I have a file, which was encrypted with AES-128 in ECB mode. I know the format of the original file and know that all files in this format have the same headers. So, I have an encrypted block and the original block.

Can I get the encryption key, using this information?


2 Answers 2


As far as is publicly known, no, you can't.

If you could, that would constitute a practical known-plaintext key recovery attack on AES, and the existence of such an attack would mean that AES would be considered totally insecure by modern cryptographic standards.

If you do figure out how to do that, publish it and you'll be famous. (Or, if you'd prefer money over fame, take it to your local/favorite intelligence agency or organized crime syndicate. But note that this option carries some significant risk, since whoever you sold that information to would now have a considerable interest in preventing you from selling it to anyone else).

One exception to this is the case where the keyspace is (or you suspect it may be) sufficiently small to allow a brute force exhaustive search of it. That could e.g. be the case if the key is derived from a passphrase that may not have been chosen securely (that is, at random from a sufficiently large pool of combinations). In that case — especially if no delibrately slow key derivation function was used to strengthen the key — you could just write some code (or build some hardware) to try all likely passphrases until you find one that gives the correct encryption.

  • $\begingroup$ Thank you! I'm not a cracker. I am developing a cryptosystem, which is the need for rapid deciphering arbitrary blocks of the file. So I chose the ECB instead of CBC and wanted to make sure that in this case I did not make a hole in my system. $\endgroup$ Oct 4, 2012 at 11:36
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    $\begingroup$ @Denis Bezrukov: CBC also allows you to decipher an arbitrary block of the file; compared to ECB, the extra cost is only a XOR with the previous ciphertext block, following decryption. $\endgroup$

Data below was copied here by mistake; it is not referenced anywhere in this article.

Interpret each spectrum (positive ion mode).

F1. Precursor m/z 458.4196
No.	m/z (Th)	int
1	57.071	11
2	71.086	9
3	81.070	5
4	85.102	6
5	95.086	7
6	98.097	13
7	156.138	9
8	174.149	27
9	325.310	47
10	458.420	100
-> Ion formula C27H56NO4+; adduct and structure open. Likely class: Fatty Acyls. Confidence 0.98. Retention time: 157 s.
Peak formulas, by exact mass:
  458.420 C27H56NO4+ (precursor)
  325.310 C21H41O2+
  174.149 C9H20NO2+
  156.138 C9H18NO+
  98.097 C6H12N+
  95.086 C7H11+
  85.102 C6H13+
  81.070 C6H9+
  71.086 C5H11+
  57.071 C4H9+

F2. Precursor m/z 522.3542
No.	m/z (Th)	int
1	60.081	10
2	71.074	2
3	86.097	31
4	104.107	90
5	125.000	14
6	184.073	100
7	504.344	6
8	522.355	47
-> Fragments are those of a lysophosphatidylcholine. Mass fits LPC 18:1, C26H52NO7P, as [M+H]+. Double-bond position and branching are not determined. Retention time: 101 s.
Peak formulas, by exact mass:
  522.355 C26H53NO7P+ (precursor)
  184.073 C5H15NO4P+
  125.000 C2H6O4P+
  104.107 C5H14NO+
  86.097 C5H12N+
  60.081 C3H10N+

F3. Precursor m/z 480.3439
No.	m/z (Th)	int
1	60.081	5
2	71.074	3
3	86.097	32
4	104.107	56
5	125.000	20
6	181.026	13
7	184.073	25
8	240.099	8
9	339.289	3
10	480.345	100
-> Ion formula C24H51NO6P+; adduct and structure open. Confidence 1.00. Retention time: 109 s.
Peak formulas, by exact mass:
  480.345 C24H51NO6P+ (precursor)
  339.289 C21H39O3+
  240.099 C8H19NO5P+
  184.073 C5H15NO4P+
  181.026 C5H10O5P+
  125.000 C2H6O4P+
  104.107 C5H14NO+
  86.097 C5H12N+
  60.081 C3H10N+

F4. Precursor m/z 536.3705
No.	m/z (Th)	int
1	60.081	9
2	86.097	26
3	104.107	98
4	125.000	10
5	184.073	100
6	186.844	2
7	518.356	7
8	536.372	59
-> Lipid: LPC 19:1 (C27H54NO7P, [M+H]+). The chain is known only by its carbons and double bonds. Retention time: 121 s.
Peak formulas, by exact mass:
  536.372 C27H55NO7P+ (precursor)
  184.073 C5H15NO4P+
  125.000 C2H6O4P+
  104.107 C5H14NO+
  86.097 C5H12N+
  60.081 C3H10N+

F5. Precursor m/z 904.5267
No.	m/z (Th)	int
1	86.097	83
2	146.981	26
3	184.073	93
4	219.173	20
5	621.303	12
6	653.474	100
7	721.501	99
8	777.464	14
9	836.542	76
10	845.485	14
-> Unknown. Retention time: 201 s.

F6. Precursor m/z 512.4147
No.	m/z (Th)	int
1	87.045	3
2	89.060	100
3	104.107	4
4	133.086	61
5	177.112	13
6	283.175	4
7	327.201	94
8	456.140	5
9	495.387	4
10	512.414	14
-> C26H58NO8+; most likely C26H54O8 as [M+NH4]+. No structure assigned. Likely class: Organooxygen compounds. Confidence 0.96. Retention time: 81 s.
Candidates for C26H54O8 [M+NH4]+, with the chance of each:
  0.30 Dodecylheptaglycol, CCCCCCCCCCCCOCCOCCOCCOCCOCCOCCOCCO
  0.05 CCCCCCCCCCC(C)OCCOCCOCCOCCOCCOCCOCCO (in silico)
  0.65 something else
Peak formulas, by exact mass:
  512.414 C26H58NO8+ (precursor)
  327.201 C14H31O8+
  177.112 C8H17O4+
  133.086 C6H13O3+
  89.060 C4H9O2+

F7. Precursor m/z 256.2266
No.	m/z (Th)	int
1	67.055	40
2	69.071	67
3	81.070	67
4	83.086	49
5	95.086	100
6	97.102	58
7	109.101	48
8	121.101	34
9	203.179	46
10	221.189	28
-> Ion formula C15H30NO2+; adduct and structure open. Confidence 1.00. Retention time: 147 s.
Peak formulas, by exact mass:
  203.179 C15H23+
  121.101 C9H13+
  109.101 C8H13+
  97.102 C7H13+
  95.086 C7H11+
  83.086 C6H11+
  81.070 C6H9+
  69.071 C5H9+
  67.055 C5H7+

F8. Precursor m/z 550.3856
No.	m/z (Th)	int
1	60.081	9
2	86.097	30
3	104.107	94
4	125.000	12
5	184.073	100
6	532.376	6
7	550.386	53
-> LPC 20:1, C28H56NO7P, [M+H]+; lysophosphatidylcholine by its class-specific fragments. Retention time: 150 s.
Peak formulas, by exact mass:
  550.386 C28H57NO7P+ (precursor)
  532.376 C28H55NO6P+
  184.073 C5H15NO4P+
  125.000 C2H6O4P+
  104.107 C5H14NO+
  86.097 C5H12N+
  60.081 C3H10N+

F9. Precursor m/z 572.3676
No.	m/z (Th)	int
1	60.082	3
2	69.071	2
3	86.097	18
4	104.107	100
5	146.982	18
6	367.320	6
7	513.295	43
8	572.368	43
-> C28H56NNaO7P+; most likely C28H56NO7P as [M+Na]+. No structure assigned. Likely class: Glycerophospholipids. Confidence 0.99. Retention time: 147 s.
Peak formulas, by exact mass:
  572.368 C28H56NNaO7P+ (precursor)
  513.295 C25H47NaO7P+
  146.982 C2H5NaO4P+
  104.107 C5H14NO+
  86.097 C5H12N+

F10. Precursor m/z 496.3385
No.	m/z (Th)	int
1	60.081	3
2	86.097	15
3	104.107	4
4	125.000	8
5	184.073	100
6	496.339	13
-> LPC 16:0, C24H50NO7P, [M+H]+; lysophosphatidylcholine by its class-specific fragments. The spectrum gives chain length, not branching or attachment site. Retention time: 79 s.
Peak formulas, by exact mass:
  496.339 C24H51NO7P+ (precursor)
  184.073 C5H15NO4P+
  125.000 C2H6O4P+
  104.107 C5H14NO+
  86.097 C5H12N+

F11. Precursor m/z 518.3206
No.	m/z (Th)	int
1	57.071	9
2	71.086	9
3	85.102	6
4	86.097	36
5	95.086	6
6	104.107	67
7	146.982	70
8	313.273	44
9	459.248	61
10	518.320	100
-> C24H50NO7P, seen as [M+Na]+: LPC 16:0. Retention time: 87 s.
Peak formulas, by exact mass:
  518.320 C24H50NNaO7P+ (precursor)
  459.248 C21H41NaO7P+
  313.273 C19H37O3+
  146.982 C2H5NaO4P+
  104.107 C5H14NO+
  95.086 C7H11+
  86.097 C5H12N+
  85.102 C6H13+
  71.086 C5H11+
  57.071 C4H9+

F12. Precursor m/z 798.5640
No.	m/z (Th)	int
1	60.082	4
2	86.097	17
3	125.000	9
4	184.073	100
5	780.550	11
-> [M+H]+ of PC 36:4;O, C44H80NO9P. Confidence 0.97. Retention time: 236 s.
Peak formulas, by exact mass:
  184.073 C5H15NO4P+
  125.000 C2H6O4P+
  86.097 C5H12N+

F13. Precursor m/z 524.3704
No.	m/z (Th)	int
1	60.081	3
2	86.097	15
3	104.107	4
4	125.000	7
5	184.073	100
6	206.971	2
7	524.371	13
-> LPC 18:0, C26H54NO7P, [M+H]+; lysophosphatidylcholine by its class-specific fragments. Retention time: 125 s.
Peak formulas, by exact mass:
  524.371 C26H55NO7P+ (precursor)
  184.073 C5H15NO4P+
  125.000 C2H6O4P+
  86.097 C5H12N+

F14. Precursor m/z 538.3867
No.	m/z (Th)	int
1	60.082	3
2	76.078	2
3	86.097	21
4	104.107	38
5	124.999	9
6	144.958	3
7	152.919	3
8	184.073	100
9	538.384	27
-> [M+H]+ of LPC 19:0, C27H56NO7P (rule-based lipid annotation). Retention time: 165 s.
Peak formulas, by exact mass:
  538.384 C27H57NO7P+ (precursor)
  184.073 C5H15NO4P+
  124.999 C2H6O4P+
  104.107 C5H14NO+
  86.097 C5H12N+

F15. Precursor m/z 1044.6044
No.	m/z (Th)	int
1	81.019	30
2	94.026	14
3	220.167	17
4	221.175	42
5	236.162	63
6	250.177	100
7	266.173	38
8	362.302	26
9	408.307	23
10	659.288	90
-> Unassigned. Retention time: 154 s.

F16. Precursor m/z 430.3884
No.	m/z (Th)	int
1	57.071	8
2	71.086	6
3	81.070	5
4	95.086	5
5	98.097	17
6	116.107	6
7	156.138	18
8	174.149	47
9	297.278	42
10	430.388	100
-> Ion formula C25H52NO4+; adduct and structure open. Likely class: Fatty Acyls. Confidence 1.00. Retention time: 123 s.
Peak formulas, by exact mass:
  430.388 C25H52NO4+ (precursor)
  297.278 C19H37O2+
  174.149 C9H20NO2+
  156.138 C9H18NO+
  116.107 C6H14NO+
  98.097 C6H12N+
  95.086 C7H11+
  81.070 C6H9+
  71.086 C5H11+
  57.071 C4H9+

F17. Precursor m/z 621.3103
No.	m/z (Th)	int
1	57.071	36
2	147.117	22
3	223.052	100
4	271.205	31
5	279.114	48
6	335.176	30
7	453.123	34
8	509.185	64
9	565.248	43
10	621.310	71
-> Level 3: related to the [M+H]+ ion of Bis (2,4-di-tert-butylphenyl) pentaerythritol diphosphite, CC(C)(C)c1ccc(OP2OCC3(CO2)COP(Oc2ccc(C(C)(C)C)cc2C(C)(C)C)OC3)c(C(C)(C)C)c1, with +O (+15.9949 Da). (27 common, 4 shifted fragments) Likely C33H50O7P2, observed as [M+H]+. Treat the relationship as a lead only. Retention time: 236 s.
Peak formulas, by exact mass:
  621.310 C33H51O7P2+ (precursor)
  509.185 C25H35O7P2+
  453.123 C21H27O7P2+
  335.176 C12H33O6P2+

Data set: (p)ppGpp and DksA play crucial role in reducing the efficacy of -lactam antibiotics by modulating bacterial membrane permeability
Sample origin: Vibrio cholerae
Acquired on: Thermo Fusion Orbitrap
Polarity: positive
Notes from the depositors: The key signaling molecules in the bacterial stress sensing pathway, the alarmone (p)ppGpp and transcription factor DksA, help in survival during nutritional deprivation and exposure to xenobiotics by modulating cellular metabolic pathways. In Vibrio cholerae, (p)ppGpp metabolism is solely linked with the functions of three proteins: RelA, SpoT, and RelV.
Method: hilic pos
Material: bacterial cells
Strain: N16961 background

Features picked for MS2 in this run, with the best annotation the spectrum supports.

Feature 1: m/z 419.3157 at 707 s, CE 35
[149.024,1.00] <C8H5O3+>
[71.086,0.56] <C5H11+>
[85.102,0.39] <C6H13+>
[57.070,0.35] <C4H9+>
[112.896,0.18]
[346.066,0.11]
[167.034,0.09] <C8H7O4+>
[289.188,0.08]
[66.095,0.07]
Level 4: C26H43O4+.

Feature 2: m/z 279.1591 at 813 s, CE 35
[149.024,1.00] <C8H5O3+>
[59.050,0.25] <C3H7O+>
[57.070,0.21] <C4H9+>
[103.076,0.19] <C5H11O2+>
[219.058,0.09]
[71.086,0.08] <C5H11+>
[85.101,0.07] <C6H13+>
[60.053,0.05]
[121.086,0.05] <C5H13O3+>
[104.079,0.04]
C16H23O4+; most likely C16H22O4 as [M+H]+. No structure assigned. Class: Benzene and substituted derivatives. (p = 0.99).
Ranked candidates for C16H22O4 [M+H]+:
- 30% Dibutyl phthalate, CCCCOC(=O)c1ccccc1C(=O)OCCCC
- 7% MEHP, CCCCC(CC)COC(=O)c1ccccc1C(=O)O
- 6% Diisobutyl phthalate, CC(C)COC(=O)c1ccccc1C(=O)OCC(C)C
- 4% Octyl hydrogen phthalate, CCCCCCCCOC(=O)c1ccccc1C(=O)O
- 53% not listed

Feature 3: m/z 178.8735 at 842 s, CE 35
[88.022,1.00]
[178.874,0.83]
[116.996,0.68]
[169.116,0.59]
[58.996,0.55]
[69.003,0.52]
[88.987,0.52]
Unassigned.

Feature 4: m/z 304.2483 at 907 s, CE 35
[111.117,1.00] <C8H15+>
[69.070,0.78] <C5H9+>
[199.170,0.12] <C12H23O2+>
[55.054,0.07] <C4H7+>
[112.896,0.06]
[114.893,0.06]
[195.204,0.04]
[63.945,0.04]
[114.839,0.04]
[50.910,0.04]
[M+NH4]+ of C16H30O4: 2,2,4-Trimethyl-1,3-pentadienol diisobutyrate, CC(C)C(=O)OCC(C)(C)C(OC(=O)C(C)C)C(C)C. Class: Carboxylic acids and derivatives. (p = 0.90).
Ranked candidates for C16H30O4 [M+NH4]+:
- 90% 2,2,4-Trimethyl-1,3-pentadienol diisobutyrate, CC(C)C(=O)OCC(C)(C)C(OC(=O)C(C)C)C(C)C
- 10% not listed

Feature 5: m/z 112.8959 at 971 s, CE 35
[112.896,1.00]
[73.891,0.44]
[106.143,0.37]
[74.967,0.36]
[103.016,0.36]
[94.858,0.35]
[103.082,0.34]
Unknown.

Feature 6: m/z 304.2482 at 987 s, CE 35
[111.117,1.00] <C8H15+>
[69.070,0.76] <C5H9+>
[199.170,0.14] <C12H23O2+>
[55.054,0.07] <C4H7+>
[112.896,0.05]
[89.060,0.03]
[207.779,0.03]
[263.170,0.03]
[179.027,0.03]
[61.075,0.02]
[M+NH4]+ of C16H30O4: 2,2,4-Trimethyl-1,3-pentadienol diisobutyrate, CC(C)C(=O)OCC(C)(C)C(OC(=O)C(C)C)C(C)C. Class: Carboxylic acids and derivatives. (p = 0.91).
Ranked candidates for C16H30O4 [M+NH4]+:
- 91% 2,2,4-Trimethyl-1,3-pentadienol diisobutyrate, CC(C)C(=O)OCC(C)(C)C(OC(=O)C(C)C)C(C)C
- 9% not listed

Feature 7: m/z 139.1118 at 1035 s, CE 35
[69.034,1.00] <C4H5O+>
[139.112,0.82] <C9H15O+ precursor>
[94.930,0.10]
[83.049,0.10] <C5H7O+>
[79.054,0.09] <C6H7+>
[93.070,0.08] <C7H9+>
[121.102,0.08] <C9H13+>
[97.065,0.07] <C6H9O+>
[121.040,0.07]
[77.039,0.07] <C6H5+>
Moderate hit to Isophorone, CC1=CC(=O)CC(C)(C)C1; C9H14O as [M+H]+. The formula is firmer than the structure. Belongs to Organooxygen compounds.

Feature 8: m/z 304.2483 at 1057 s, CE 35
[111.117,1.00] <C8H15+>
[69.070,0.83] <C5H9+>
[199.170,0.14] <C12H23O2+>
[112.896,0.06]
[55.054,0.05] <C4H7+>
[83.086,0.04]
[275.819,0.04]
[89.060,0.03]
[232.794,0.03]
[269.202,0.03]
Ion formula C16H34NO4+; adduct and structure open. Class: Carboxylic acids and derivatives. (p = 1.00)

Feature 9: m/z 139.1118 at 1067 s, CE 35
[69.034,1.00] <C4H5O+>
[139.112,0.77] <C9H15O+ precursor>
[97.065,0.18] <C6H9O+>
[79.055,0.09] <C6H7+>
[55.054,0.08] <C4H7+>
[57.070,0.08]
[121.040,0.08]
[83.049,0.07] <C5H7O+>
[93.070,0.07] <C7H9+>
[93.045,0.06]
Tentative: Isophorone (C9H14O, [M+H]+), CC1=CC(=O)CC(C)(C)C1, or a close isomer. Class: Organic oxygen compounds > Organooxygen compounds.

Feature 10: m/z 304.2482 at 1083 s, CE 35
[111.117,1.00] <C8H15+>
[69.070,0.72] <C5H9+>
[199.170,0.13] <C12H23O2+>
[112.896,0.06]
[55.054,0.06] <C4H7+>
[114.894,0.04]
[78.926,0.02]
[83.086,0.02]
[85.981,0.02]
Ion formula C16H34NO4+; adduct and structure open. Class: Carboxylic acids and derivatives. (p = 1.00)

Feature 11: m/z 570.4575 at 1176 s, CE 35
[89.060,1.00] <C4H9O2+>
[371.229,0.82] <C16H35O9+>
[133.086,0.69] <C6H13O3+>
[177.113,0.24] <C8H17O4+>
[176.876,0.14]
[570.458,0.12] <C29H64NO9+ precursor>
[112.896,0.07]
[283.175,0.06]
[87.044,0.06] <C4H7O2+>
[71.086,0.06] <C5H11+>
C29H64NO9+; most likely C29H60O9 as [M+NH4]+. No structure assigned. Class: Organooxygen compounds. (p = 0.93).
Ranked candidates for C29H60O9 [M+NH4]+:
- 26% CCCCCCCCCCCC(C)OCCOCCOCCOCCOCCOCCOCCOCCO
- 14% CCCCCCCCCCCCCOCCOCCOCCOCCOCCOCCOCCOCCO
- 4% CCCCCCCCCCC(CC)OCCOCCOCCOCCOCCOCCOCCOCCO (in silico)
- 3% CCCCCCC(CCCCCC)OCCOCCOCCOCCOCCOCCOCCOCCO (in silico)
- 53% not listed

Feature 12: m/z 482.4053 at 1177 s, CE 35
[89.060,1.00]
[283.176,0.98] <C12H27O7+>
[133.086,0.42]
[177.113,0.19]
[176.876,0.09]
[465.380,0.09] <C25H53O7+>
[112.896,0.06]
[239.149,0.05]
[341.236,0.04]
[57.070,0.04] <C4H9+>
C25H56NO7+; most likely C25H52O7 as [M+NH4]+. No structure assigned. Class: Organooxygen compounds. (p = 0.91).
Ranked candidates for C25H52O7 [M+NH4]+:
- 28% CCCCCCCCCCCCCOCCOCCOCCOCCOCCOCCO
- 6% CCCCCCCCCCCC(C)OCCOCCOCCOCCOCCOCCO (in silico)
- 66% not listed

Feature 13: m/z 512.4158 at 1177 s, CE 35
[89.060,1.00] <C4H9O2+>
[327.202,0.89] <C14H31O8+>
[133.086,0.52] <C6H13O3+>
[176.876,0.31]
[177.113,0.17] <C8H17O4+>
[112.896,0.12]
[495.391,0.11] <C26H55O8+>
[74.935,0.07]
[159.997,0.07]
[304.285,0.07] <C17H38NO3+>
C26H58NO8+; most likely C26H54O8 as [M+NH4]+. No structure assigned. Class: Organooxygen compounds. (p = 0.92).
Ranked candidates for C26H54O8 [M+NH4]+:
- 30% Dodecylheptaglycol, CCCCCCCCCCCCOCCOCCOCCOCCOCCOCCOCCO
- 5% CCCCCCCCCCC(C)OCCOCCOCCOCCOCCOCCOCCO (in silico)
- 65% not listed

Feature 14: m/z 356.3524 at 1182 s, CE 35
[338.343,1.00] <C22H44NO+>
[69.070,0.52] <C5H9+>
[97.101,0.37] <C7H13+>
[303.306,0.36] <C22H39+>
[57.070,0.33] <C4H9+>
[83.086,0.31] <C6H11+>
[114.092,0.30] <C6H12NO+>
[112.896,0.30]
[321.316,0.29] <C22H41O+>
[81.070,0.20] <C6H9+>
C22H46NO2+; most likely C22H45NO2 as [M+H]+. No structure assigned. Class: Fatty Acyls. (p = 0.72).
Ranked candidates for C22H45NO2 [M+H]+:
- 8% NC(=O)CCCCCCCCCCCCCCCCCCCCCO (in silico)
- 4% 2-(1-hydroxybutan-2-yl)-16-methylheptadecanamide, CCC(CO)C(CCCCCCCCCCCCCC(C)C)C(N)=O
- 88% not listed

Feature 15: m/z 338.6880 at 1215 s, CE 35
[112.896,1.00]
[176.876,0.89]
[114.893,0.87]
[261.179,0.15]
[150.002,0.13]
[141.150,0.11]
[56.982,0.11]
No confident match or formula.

– fgrieu
    Oct 4, 2012 at 12:21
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    $\begingroup$ @Denis: The problem with ECB mode is not that it can leak the key, it's that it can leak information about the data being encrypted. If you want a secure mode of operation that allows fast deciphering of arbitrary blocks, use CTR instead (although, as fgrieu notes, CBC decryption also allows random access fairly efficiently). $\endgroup$ Oct 4, 2012 at 14:16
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    $\begingroup$ @Denis You are making a hole in your system by using ECB. There are other modes of operation that you can use which provide the ability to decrypt random blocks. Check the disk encryption theory Wikipedia article for a primer on this. $\endgroup$ Oct 4, 2012 at 17:43

No for practical definitions of possible, assuming the key was chosen truly randomly, and no side-channel information is available (such as the power-consumption traces of the encrypting device, or the time it took, for many encryptions).

The design of AES strives to be such that the best way to find the key from plaintext-ciphertext examples is to try keys among the $2^{128}$ possible keys. As far as we know this goal is reached for all practical purposes (within a small factor like 4, subject to debate, which we can neglect). If we tested 10 thousands of millions keys per second for a year on a million of millions devices, odds of hitting the right key are less than 1 in a thousand of millions.I've purposely avoided the ambiguous billion.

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    $\begingroup$ [+1] for that mini-notice. ;) $\endgroup$
    – e-sushi
    Mar 11, 2014 at 17:31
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    $\begingroup$ milliard is unambiguous :) $\endgroup$ Feb 29, 2016 at 17:58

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